Japanese  Prime Minister  Kan  became wildly popular 20 years ago for  his ethics and mission focus.  As health minister he  exposed his own ministry’s use of HIV  tainted blood which caused illness and death. This corruption was  long known by others but conveniently ignored. A savvy man, for sure, but in the recent crisis, analysts now say  he was “acting in  near black-out conditions.”  Fortunately, Kan’s work history, his instincts and a handful of trusted co-workers  helped him navigate. During the  crisis and long after, the thick politics between primary stakeholders in the drama have been  obstructions.

In hindsight, deep mistrust was a key factor in this situation. It added delay when urgency was vital, and it cost credibility with both citizens and nations alike. Because Kan could not rely on people in key positions the severe implications from multiple disasters was not obvious for many days. In addition, advisers in important roles were unaware of the resources available to them. The right information was not shared quickly.

Find Capable , Ethical Allies

In an important confluence of events, the plant manager at the Fukushima Daiichi nuclear plant bucked the system.  Despite the pressure of crisis, Mr. Yoshida, who had built a reputation for ethical choices and capable behavior, acted  fast. He allowed seawater to cool the nuclear core and defied orders  from his employer. Experts say this decision almost certainly prevented far more damage.  A day after the tsunami, Prime Minister Kan took a trip to the nuclear plant. Kan met Yoshida and was impressed by his candor. The Prime Minister recognized an ally who would “do the right thing” and was highly capable.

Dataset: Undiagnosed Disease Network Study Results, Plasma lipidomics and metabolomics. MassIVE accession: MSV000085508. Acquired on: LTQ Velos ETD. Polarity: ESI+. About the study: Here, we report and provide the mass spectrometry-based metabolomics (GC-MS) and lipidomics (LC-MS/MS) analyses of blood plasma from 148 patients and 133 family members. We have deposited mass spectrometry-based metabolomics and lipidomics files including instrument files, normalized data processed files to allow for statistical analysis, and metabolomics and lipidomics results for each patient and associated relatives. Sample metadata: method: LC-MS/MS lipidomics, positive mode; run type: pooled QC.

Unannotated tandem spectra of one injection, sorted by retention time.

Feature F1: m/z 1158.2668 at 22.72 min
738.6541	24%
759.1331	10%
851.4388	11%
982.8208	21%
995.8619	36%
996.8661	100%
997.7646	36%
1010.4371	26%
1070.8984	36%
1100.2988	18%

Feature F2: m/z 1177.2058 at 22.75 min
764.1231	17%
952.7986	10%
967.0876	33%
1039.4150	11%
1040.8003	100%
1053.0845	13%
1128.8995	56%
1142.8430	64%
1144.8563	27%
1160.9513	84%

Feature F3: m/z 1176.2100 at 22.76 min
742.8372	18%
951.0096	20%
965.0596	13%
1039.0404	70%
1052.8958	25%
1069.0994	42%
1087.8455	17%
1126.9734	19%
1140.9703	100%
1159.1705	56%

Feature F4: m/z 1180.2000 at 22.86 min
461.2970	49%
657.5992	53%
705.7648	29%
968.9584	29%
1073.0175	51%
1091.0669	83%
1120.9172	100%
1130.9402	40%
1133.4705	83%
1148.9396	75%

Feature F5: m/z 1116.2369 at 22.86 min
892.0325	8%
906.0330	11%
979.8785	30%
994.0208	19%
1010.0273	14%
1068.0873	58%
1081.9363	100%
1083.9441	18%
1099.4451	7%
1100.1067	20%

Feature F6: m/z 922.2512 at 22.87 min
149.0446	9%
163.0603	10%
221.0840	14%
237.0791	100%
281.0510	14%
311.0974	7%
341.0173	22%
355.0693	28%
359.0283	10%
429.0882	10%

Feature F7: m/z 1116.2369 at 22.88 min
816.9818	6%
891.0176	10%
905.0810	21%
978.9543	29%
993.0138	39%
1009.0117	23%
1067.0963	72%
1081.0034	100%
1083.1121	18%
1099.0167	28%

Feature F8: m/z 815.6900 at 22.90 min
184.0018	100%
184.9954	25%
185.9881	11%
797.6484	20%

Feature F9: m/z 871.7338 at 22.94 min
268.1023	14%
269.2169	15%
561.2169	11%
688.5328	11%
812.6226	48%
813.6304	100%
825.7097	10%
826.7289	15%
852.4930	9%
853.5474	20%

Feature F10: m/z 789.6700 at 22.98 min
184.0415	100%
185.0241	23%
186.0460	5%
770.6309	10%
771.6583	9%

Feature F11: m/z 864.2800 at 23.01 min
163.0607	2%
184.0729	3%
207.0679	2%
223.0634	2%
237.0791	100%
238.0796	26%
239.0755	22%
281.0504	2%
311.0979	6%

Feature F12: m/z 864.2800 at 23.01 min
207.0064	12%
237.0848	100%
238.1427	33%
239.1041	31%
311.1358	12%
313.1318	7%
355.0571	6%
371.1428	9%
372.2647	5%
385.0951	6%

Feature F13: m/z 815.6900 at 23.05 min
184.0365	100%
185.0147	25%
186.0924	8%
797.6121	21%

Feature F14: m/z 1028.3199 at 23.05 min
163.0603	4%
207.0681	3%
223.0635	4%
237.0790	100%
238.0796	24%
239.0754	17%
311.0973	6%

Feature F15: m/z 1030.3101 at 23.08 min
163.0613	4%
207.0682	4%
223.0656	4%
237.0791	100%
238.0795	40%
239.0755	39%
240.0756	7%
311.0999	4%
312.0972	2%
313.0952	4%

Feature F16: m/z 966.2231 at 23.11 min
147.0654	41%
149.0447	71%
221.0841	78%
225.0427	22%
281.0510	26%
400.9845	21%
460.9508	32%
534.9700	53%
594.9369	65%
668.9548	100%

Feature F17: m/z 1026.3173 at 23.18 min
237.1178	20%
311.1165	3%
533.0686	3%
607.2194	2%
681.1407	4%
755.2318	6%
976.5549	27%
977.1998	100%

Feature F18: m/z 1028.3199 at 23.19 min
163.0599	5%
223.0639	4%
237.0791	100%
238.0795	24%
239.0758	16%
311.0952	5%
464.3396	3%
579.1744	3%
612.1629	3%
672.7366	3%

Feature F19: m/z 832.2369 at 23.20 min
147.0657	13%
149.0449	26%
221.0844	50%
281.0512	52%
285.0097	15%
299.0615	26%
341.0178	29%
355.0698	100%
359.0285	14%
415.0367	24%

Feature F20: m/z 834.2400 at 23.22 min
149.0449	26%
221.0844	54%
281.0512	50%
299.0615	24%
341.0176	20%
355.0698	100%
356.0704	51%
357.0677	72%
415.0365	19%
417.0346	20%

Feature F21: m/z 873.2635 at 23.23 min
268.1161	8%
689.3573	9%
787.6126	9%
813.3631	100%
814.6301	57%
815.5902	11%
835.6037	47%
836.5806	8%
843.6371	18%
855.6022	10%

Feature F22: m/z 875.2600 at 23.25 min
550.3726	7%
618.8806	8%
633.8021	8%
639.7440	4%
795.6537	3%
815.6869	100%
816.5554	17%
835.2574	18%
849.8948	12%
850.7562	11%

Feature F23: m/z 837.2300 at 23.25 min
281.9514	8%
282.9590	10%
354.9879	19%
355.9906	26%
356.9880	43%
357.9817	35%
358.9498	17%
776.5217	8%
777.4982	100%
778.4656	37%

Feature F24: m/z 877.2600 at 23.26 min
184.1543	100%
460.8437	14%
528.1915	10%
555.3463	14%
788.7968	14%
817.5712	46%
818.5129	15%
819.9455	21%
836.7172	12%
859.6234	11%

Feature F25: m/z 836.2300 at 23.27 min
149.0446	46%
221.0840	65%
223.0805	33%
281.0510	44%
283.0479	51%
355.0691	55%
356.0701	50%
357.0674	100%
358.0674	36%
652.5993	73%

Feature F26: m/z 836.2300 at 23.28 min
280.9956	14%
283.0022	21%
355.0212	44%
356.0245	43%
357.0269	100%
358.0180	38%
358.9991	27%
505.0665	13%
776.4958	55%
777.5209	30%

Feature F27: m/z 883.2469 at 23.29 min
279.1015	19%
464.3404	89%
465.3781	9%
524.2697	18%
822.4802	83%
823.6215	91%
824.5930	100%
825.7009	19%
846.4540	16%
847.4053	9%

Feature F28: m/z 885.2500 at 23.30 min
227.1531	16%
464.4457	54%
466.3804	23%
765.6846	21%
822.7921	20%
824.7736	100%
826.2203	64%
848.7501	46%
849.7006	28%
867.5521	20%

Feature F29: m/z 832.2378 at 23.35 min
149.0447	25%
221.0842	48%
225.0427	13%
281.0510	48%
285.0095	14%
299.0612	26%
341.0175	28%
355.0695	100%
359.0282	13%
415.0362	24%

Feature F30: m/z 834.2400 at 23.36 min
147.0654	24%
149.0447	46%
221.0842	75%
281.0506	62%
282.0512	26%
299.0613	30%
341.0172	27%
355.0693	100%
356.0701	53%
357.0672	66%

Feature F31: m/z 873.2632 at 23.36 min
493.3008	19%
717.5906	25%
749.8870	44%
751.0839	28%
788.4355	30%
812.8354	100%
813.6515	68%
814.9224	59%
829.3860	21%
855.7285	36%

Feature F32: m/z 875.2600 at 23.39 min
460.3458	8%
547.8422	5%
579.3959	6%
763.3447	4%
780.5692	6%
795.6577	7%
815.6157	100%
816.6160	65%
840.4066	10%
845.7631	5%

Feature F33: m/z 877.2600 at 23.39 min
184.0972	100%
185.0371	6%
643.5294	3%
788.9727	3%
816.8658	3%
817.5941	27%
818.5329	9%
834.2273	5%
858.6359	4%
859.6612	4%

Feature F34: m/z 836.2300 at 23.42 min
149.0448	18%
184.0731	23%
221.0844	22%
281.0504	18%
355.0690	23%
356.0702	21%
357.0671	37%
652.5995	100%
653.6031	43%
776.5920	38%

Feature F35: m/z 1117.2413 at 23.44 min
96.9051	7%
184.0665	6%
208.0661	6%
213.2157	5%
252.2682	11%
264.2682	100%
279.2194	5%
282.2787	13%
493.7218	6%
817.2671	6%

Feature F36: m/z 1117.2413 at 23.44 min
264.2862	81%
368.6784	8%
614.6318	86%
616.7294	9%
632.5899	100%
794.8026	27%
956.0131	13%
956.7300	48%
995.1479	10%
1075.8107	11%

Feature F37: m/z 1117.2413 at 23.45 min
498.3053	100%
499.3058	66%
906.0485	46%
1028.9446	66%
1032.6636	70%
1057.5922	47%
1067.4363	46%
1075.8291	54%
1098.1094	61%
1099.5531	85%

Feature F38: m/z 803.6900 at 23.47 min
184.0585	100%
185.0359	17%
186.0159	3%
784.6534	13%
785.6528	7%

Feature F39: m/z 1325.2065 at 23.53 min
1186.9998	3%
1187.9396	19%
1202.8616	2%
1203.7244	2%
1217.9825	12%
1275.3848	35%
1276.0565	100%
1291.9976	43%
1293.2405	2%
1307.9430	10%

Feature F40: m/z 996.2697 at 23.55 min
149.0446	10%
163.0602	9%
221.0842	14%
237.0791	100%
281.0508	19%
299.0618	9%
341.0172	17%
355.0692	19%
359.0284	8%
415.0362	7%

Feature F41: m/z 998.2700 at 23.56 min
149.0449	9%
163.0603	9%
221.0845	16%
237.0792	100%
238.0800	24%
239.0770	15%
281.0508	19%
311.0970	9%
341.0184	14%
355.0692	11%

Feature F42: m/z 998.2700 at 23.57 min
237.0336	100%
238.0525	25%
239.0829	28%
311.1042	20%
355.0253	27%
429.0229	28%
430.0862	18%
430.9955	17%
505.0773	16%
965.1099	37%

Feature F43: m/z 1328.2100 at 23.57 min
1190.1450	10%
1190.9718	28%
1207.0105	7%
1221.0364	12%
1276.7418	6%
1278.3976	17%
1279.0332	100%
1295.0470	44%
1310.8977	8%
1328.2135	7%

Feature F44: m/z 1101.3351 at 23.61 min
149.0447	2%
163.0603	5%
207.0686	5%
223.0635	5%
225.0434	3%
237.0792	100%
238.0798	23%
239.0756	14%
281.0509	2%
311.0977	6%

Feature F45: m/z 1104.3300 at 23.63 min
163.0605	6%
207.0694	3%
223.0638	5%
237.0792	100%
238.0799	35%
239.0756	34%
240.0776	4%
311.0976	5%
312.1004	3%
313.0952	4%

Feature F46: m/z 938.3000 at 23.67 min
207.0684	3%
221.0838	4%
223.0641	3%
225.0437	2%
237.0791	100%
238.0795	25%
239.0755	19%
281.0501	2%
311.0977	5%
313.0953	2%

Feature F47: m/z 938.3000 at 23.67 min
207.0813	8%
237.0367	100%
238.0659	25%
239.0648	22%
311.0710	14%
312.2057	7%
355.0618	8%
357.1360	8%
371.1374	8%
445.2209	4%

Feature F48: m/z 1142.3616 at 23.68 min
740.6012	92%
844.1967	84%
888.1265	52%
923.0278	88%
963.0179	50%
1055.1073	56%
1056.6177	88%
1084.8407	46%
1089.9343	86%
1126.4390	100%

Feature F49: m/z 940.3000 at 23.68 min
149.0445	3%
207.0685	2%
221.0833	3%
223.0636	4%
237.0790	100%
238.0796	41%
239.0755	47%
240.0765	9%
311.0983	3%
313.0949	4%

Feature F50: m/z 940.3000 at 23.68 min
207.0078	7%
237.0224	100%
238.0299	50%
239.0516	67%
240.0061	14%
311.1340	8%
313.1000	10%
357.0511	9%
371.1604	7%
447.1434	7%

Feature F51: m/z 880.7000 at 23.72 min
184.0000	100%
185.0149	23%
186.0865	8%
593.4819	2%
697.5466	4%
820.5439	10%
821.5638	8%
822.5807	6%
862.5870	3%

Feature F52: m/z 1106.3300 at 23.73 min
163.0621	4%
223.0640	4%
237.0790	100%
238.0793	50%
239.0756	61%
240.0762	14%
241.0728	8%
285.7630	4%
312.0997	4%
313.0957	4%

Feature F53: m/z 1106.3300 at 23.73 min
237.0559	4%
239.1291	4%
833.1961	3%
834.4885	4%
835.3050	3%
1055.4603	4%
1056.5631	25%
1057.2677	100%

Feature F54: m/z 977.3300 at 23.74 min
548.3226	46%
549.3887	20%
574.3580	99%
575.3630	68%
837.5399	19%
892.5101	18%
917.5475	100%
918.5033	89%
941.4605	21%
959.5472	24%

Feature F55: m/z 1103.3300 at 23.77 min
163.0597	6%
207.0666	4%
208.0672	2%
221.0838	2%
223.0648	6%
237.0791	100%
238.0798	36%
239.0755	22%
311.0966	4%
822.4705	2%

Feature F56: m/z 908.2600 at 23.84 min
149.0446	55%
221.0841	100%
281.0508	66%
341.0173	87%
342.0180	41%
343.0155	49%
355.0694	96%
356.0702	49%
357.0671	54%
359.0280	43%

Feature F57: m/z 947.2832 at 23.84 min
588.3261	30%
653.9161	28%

The bold moves of a few thoughtful people  in  the  Japanese crisis offer important leadership examples. It reminds us that credibility is tested in small ways  — daily. People are watching. They see patterns of behaviors. Dishonesty, avoidance, denial are errors that could derail your objectives. Display trustworthiness through transparency, facts, and  thoughtful analysis. Acknowledge mistakes. It underscores your credibility and creates essential trust.

Trust & Mission-Focus

Suspicion is not a hospitable environment for high performance. It can (and does) dramatically affect decisions. Quality information and consistent credible actions contribute to trust. Acting consistently on shared values offers encouragement. It shows a commitment to common good, mission, and to ideals that are bigger than self. Do all you can to squash petty politics for efforts on the “right work.” In the midst of the routine or calamity, build trust and keep a mission focus. These are a welcome refuge for your colleagues.

If you’re hoping people will follow you – act in worthy ways.

 –Lisa Wyatt Knowlton, Ed. D. is a partner in Phillip Wyatt Knowlton, Inc. PWK is a performance management resource for systems and social change with clients worldwide. She is also an author &  W.K. Kellogg Leadership Fellow.See:: www.pwkinc.com